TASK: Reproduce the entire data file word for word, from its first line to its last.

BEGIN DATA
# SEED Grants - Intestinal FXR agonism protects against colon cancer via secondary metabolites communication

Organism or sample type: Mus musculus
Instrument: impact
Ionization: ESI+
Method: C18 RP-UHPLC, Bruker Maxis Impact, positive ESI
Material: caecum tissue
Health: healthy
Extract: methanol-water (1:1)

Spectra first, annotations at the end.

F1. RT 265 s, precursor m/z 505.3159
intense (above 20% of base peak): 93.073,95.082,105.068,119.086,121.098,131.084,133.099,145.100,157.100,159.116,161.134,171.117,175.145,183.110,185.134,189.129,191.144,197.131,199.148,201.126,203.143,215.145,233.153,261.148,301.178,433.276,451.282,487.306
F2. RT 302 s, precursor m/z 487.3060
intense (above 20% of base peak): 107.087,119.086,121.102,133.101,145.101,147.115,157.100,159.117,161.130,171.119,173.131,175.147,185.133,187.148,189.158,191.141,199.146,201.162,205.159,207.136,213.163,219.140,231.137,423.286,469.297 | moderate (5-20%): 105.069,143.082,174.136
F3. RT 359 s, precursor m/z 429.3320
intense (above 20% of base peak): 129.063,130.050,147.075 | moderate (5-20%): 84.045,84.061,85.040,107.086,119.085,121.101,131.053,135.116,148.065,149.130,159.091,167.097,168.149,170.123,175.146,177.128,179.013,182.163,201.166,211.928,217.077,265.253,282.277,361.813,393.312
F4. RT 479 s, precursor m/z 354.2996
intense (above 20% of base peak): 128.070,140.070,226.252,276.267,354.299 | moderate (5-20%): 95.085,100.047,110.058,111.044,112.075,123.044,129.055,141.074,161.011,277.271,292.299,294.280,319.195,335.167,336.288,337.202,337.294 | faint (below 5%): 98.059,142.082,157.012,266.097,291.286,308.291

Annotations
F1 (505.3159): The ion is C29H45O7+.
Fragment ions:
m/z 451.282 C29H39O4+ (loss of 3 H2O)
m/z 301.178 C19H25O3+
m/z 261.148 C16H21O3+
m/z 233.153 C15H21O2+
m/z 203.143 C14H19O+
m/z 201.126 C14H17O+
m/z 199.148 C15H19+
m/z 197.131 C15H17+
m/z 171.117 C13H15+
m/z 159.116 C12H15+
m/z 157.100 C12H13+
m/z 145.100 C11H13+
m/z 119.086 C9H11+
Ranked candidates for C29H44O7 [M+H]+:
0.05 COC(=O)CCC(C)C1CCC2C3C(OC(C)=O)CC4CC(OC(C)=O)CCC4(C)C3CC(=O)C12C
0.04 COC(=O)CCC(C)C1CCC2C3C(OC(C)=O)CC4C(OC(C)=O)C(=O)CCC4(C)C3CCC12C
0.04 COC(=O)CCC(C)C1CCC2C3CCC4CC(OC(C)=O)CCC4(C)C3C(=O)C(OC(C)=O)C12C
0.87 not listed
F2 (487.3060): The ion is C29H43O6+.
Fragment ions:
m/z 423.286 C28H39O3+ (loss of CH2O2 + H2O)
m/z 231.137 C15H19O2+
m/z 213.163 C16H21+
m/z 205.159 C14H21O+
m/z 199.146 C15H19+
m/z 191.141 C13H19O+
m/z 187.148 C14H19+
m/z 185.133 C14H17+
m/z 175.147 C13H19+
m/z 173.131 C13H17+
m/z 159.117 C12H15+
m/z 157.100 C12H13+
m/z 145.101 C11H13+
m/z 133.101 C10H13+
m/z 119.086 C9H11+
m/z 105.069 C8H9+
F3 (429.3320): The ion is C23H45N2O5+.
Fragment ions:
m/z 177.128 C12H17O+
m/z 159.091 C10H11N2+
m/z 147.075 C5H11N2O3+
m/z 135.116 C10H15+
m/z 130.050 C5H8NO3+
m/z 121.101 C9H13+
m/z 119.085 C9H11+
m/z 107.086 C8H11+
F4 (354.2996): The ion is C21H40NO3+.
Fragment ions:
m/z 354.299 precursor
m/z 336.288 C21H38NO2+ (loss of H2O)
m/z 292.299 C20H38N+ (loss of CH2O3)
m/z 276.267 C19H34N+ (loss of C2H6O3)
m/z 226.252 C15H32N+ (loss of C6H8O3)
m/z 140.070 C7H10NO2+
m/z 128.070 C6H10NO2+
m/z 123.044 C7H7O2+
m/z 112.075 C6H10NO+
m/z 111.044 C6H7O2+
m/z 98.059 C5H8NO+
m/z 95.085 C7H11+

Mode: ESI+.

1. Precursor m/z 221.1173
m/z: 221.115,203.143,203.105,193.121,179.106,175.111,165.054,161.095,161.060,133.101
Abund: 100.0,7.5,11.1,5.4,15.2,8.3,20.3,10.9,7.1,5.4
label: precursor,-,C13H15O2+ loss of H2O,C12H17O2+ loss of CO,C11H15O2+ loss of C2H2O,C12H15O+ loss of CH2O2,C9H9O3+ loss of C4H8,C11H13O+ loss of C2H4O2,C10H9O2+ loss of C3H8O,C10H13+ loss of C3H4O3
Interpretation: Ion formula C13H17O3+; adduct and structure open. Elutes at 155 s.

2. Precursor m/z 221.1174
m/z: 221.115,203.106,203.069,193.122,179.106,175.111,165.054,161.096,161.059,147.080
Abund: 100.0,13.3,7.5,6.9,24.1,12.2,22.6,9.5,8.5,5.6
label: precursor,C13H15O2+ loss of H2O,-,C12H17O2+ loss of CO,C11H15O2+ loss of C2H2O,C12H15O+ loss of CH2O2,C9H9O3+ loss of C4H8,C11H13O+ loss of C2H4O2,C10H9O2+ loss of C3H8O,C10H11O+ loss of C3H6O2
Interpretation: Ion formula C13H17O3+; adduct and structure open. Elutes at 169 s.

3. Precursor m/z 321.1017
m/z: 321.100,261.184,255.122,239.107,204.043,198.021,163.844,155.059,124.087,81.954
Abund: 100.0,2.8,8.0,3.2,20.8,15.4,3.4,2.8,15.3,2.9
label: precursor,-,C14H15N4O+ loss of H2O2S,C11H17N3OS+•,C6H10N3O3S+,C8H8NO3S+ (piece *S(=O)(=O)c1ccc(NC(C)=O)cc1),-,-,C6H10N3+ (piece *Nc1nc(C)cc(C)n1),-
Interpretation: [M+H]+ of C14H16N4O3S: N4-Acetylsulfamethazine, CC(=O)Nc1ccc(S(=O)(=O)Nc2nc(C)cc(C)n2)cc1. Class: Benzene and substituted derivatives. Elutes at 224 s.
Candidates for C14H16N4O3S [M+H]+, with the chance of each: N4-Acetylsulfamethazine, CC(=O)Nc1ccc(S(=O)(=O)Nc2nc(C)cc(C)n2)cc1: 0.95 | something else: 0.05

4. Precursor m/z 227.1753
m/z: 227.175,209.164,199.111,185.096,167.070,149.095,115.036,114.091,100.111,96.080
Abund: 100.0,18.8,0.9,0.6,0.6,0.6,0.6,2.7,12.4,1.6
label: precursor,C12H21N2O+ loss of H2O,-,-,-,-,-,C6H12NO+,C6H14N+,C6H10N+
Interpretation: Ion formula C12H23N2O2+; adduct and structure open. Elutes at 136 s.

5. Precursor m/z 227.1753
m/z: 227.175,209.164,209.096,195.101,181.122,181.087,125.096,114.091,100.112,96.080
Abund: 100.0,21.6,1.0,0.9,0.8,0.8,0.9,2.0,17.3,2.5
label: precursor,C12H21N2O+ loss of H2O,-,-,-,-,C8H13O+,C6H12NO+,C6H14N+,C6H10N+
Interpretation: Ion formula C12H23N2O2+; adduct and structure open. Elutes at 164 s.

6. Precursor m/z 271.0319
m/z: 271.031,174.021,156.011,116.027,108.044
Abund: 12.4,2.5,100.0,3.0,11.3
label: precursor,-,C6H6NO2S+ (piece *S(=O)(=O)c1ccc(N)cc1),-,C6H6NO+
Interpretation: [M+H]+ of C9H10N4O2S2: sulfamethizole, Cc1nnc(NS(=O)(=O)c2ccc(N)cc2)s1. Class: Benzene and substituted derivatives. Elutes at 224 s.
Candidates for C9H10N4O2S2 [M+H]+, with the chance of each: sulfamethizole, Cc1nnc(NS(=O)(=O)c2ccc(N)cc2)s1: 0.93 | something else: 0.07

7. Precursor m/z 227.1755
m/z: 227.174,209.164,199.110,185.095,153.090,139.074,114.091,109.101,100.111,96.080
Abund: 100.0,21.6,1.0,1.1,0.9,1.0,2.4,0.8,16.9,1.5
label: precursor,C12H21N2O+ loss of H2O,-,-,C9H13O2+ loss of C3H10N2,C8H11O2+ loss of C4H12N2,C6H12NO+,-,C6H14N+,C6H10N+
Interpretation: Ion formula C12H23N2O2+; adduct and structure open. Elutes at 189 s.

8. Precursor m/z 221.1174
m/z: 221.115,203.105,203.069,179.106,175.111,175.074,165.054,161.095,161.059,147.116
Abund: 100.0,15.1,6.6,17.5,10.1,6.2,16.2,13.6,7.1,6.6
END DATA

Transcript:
# SEED Grants - Intestinal FXR agonism protects against colon cancer via secondary metabolites communication

Organism or sample type: Mus musculus
Instrument: impact
Ionization: ESI+
Method: C18 RP-UHPLC, Bruker Maxis Impact, positive ESI
Material: caecum tissue
Health: healthy
Extract: methanol-water (1:1)

Spectra first, annotations at the end.

F1. RT 265 s, precursor m/z 505.3159
intense (above 20% of base peak): 93.073,95.082,105.068,119.086,121.098,131.084,133.099,145.100,157.100,159.116,161.134,171.117,175.145,183.110,185.134,189.129,191.144,197.131,199.148,201.126,203.143,215.145,233.153,261.148,301.178,433.276,451.282,487.306
F2. RT 302 s, precursor m/z 487.3060
intense (above 20% of base peak): 107.087,119.086,121.102,133.101,145.101,147.115,157.100,159.117,161.130,171.119,173.131,175.147,185.133,187.148,189.158,191.141,199.146,201.162,205.159,207.136,213.163,219.140,231.137,423.286,469.297 | moderate (5-20%): 105.069,143.082,174.136
F3. RT 359 s, precursor m/z 429.3320
intense (above 20% of base peak): 129.063,130.050,147.075 | moderate (5-20%): 84.045,84.061,85.040,107.086,119.085,121.101,131.053,135.116,148.065,149.130,159.091,167.097,168.149,170.123,175.146,177.128,179.013,182.163,201.166,211.928,217.077,265.253,282.277,361.813,393.312
F4. RT 479 s, precursor m/z 354.2996
intense (above 20% of base peak): 128.070,140.070,226.252,276.267,354.299 | moderate (5-20%): 95.085,100.047,110.058,111.044,112.075,123.044,129.055,141.074,161.011,277.271,292.299,294.280,319.195,335.167,336.288,337.202,337.294 | faint (below 5%): 98.059,142.082,157.012,266.097,291.286,308.291

Annotations
F1 (505.3159): The ion is C29H45O7+.
Fragment ions:
m/z 451.282 C29H39O4+ (loss of 3 H2O)
m/z 301.178 C19H25O3+
m/z 261.148 C16H21O3+
m/z 233.153 C15H21O2+
m/z 203.143 C14H19O+
m/z 201.126 C14H17O+
m/z 199.148 C15H19+
m/z 197.131 C15H17+
m/z 171.117 C13H15+
m/z 159.116 C12H15+
m/z 157.100 C12H13+
m/z 145.100 C11H13+
m/z 119.086 C9H11+
Ranked candidates for C29H44O7 [M+H]+:
0.05 COC(=O)CCC(C)C1CCC2C3C(OC(C)=O)CC4CC(OC(C)=O)CCC4(C)C3CC(=O)C12C
0.04 COC(=O)CCC(C)C1CCC2C3C(OC(C)=O)CC4C(OC(C)=O)C(=O)CCC4(C)C3CCC12C
0.04 COC(=O)CCC(C)C1CCC2C3CCC4CC(OC(C)=O)CCC4(C)C3C(=O)C(OC(C)=O)C12C
0.87 not listed
F2 (487.3060): The ion is C29H43O6+.
Fragment ions:
m/z 423.286 C28H39O3+ (loss of CH2O2 + H2O)
m/z 231.137 C15H19O2+
m/z 213.163 C16H21+
m/z 205.159 C14H21O+
m/z 199.146 C15H19+
m/z 191.141 C13H19O+
m/z 187.148 C14H19+
m/z 185.133 C14H17+
m/z 175.147 C13H19+
m/z 173.131 C13H17+
m/z 159.117 C12H15+
m/z 157.100 C12H13+
m/z 145.101 C11H13+
m/z 133.101 C10H13+
m/z 119.086 C9H11+
m/z 105.069 C8H9+
F3 (429.3320): The ion is C23H45N2O5+.
Fragment ions:
m/z 177.128 C12H17O+
m/z 159.091 C10H11N2+
m/z 147.075 C5H11N2O3+
m/z 135.116 C10H15+
m/z 130.050 C5H8NO3+
m/z 121.101 C9H13+
m/z 119.085 C9H11+
m/z 107.086 C8H11+
F4 (354.2996): The ion is C21H40NO3+.
Fragment ions:
m/z 354.299 precursor
m/z 336.288 C21H38NO2+ (loss of H2O)
m/z 292.299 C20H38N+ (loss of CH2O3)
m/z 276.267 C19H34N+ (loss of C2H6O3)
m/z 226.252 C15H32N+ (loss of C6H8O3)
m/z 140.070 C7H10NO2+
m/z 128.070 C6H10NO2+
m/z 123.044 C7H7O2+
m/z 112.075 C6H10NO+
m/z 111.044 C6H7O2+
m/z 98.059 C5H8NO+
m/z 95.085 C7H11+

Mode: ESI+.

1. Precursor m/z 221.1173
m/z: 221.115,203.143,203.105,193.121,179.106,175.111,165.054,161.095,161.060,133.101
Abund: 100.0,7.5,11.1,5.4,15.2,8.3,20.3,10.9,7.1,5.4
label: precursor,-,C13H15O2+ loss of H2O,C12H17O2+ loss of CO,C11H15O2+ loss of C2H2O,C12H15O+ loss of CH2O2,C9H9O3+ loss of C4H8,C11H13O+ loss of C2H4O2,C10H9O2+ loss of C3H8O,C10H13+ loss of C3H4O3
Interpretation: Ion formula C13H17O3+; adduct and structure open. Elutes at 155 s.

2. Precursor m/z 221.1174
m/z: 221.115,203.106,203.069,193.122,179.106,175.111,165.054,161.096,161.059,147.080
Abund: 100.0,13.3,7.5,6.9,24.1,12.2,22.6,9.5,8.5,5.6
label: precursor,C13H15O2+ loss of H2O,-,C12H17O2+ loss of CO,C11H15O2+ loss of C2H2O,C12H15O+ loss of CH2O2,C9H9O3+ loss of C4H8,C11H13O+ loss of C2H4O2,C10H9O2+ loss of C3H8O,C10H11O+ loss of C3H6O2
Interpretation: Ion formula C13H17O3+; adduct and structure open. Elutes at 169 s.

3. Precursor m/z 321.1017
m/z: 321.100,261.184,255.122,239.107,204.043,198.021,163.844,155.059,124.087,81.954
Abund: 100.0,2.8,8.0,3.2,20.8,15.4,3.4,2.8,15.3,2.9
label: precursor,-,C14H15N4O+ loss of H2O2S,C11H17N3OS+•,C6H10N3O3S+,C8H8NO3S+ (piece *S(=O)(=O)c1ccc(NC(C)=O)cc1),-,-,C6H10N3+ (piece *Nc1nc(C)cc(C)n1),-
Interpretation: [M+H]+ of C14H16N4O3S: N4-Acetylsulfamethazine, CC(=O)Nc1ccc(S(=O)(=O)Nc2nc(C)cc(C)n2)cc1. Class: Benzene and substituted derivatives. Elutes at 224 s.
Candidates for C14H16N4O3S [M+H]+, with the chance of each: N4-Acetylsulfamethazine, CC(=O)Nc1ccc(S(=O)(=O)Nc2nc(C)cc(C)n2)cc1: 0.95 | something else: 0.05

4. Precursor m/z 227.1753
m/z: 227.175,209.164,199.111,185.096,167.070,149.095,115.036,114.091,100.111,96.080
Abund: 100.0,18.8,0.9,0.6,0.6,0.6,0.6,2.7,12.4,1.6
label: precursor,C12H21N2O+ loss of H2O,-,-,-,-,-,C6H12NO+,C6H14N+,C6H10N+
Interpretation: Ion formula C12H23N2O2+; adduct and structure open. Elutes at 136 s.

5. Precursor m/z 227.1753
m/z: 227.175,209.164,209.096,195.101,181.122,181.087,125.096,114.091,100.112,96.080
Abund: 100.0,21.6,1.0,0.9,0.8,0.8,0.9,2.0,17.3,2.5
label: precursor,C12H21N2O+ loss of H2O,-,-,-,-,C8H13O+,C6H12NO+,C6H14N+,C6H10N+
Interpretation: Ion formula C12H23N2O2+; adduct and structure open. Elutes at 164 s.

6. Precursor m/z 271.0319
m/z: 271.031,174.021,156.011,116.027,108.044
Abund: 12.4,2.5,100.0,3.0,11.3
label: precursor,-,C6H6NO2S+ (piece *S(=O)(=O)c1ccc(N)cc1),-,C6H6NO+
Interpretation: [M+H]+ of C9H10N4O2S2: sulfamethizole, Cc1nnc(NS(=O)(=O)c2ccc(N)cc2)s1. Class: Benzene and substituted derivatives. Elutes at 224 s.
Candidates for C9H10N4O2S2 [M+H]+, with the chance of each: sulfamethizole, Cc1nnc(NS(=O)(=O)c2ccc(N)cc2)s1: 0.93 | something else: 0.07

7. Precursor m/z 227.1755
m/z: 227.174,209.164,199.110,185.095,153.090,139.074,114.091,109.101,100.111,96.080
Abund: 100.0,21.6,1.0,1.1,0.9,1.0,2.4,0.8,16.9,1.5
label: precursor,C12H21N2O+ loss of H2O,-,-,C9H13O2+ loss of C3H10N2,C8H11O2+ loss of C4H12N2,C6H12NO+,-,C6H14N+,C6H10N+
Interpretation: Ion formula C12H23N2O2+; adduct and structure open. Elutes at 189 s.

8. Precursor m/z 221.1174
m/z: 221.115,203.105,203.069,179.106,175.111,175.074,165.054,161.095,161.059,147.116
Abund: 100.0,15.1,6.6,17.5,10.1,6.2,16.2,13.6,7.1,6.6